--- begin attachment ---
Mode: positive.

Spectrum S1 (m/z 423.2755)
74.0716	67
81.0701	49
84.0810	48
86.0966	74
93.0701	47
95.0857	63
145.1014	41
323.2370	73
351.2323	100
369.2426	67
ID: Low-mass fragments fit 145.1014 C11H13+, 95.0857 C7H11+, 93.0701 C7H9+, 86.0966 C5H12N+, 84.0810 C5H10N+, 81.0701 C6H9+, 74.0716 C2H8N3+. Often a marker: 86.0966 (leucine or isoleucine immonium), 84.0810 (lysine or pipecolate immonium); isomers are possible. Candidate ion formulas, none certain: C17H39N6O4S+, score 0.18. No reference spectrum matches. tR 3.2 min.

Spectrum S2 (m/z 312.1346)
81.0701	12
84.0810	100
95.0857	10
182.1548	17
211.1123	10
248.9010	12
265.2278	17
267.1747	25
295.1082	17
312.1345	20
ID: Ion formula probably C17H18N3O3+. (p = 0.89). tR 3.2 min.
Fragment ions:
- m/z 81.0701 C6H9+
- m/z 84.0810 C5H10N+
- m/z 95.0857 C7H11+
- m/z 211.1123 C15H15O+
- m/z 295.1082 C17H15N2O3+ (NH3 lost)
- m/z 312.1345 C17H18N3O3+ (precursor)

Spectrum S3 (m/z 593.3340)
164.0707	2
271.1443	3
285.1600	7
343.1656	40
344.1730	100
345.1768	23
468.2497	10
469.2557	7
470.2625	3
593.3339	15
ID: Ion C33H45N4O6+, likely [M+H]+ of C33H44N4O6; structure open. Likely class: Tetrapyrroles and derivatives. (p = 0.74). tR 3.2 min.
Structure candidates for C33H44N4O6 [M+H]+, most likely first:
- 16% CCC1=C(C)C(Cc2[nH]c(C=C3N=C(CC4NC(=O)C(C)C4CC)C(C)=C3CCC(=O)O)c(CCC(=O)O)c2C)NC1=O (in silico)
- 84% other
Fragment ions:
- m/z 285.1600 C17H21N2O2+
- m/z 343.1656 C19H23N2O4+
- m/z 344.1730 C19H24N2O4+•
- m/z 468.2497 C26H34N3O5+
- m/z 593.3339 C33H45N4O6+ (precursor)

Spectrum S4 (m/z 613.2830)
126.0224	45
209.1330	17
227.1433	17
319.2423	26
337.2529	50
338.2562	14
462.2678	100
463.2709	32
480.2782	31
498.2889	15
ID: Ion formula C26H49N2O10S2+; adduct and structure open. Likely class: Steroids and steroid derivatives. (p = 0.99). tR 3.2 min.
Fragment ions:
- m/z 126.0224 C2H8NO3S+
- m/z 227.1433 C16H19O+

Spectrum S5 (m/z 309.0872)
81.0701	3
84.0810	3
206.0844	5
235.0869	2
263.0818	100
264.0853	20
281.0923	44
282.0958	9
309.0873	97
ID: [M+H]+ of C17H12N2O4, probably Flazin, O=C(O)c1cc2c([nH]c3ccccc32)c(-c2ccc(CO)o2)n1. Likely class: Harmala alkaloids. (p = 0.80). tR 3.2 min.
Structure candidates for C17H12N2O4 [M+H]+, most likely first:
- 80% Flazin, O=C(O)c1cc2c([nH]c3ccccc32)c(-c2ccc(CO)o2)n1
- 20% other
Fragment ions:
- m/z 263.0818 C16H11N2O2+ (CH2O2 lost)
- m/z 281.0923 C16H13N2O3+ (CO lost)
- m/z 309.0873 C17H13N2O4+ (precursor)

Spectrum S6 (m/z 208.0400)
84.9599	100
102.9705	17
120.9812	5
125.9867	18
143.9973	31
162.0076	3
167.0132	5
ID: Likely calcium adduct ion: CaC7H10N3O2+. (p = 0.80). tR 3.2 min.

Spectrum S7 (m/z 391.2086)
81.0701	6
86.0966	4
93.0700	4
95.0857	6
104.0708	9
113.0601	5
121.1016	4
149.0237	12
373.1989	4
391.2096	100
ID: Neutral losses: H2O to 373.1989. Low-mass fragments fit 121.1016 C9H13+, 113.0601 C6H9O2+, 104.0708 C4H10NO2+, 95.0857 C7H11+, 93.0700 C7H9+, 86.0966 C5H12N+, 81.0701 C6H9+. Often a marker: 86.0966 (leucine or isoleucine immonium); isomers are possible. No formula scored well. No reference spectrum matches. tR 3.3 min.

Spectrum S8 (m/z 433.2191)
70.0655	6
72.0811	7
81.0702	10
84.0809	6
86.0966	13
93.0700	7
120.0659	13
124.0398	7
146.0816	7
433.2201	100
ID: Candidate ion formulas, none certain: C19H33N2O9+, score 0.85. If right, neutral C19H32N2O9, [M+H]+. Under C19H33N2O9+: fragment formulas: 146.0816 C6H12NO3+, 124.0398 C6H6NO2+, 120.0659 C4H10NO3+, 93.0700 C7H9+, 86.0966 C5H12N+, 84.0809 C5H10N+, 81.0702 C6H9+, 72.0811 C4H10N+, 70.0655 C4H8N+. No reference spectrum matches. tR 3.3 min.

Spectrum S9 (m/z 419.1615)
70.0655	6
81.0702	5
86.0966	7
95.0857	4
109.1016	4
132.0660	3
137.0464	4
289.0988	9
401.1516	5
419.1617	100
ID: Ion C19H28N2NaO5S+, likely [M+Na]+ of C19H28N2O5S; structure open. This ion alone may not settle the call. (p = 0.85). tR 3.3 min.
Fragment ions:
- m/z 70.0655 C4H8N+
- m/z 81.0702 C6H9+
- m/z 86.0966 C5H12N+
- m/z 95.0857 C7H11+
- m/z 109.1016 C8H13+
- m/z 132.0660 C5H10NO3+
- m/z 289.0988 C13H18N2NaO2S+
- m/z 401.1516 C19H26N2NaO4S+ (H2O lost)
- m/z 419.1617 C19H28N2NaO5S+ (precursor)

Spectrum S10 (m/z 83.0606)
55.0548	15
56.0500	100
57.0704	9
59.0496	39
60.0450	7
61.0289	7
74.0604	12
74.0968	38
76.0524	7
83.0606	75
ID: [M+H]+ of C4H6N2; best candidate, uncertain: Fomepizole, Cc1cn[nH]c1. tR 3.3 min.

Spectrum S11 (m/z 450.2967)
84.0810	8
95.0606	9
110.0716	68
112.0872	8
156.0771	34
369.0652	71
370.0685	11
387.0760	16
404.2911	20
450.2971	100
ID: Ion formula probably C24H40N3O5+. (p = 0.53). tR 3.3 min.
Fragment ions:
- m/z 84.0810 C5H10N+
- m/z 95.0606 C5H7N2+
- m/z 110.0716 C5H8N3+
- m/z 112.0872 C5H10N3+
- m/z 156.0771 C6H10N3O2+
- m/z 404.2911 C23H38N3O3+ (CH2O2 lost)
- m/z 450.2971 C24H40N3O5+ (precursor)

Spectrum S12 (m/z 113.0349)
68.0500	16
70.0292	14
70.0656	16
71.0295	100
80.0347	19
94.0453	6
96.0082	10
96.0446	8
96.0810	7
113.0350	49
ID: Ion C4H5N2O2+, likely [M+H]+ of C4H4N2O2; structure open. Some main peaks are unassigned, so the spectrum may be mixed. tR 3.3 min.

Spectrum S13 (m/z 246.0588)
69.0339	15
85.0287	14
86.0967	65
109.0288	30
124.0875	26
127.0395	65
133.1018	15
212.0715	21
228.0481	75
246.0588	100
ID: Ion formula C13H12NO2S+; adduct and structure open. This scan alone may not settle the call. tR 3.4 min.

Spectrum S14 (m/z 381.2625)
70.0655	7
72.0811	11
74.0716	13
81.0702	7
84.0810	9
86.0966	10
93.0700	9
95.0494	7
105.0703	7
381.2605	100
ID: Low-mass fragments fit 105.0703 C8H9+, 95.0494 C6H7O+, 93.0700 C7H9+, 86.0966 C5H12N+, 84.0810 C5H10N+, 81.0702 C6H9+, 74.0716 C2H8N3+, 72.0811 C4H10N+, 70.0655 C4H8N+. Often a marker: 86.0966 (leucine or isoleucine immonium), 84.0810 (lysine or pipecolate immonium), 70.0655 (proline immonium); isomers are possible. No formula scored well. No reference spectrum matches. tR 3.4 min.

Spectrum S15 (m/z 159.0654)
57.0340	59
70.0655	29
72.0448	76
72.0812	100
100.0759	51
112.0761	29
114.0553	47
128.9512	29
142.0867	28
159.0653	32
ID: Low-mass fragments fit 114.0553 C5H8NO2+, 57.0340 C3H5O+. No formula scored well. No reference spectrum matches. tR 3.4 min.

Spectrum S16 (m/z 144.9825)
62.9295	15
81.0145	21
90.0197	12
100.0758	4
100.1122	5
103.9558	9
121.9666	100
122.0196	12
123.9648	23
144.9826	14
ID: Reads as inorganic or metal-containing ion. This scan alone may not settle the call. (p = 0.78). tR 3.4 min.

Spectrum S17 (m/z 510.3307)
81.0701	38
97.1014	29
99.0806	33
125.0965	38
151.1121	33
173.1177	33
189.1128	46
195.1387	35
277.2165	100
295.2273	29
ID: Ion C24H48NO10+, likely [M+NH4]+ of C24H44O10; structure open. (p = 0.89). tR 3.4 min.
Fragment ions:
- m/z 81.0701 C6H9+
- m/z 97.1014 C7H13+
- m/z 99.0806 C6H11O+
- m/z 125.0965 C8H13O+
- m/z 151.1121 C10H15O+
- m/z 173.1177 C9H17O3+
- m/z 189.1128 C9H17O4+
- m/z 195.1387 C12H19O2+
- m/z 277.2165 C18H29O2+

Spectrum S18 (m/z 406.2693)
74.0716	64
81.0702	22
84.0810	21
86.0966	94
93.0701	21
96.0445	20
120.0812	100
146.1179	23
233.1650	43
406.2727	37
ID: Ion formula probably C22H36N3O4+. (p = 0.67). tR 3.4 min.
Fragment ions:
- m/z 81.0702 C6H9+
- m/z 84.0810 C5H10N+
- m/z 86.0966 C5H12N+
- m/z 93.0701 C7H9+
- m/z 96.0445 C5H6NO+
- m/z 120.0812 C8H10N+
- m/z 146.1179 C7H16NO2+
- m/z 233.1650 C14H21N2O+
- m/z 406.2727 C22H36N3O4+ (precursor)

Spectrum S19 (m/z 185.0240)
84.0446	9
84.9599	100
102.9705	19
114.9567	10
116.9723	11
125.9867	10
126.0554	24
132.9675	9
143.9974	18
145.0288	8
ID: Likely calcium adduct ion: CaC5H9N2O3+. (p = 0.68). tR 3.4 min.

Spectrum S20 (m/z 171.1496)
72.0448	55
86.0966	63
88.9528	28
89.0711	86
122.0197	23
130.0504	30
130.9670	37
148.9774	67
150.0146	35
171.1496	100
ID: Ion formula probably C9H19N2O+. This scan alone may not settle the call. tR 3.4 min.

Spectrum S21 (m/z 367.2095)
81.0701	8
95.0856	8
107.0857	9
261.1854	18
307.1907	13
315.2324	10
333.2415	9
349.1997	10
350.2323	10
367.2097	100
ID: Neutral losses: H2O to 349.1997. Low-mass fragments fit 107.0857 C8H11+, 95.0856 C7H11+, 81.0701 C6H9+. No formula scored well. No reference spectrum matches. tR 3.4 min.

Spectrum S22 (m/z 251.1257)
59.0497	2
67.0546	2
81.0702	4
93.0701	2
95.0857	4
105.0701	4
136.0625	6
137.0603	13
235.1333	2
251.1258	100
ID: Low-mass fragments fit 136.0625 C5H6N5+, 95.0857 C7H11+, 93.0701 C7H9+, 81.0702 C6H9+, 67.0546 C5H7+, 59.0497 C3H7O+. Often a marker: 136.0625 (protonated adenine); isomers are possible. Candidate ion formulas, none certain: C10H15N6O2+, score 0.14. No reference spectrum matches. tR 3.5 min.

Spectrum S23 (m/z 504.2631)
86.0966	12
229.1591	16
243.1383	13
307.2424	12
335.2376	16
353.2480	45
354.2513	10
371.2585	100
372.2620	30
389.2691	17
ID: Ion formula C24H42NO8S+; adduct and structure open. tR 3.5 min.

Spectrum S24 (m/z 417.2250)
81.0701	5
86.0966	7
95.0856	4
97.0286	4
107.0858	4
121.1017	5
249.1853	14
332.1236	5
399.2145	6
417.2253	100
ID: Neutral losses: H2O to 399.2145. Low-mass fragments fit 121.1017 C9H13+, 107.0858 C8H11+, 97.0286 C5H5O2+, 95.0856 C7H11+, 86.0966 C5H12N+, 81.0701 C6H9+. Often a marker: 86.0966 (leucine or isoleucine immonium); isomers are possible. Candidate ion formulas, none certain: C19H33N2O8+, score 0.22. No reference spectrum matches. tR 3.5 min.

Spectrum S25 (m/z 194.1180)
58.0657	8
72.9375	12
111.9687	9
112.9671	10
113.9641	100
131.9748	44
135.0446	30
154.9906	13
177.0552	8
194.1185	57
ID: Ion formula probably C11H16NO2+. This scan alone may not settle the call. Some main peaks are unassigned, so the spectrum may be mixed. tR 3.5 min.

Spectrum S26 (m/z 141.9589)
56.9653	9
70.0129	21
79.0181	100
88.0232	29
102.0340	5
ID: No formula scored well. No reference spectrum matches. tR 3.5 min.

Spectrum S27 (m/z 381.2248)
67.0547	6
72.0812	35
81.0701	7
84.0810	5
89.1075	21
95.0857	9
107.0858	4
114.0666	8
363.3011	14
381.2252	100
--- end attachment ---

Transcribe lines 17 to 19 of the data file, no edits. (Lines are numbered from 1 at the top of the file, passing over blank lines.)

95.0857	10
182.1548	17
211.1123	10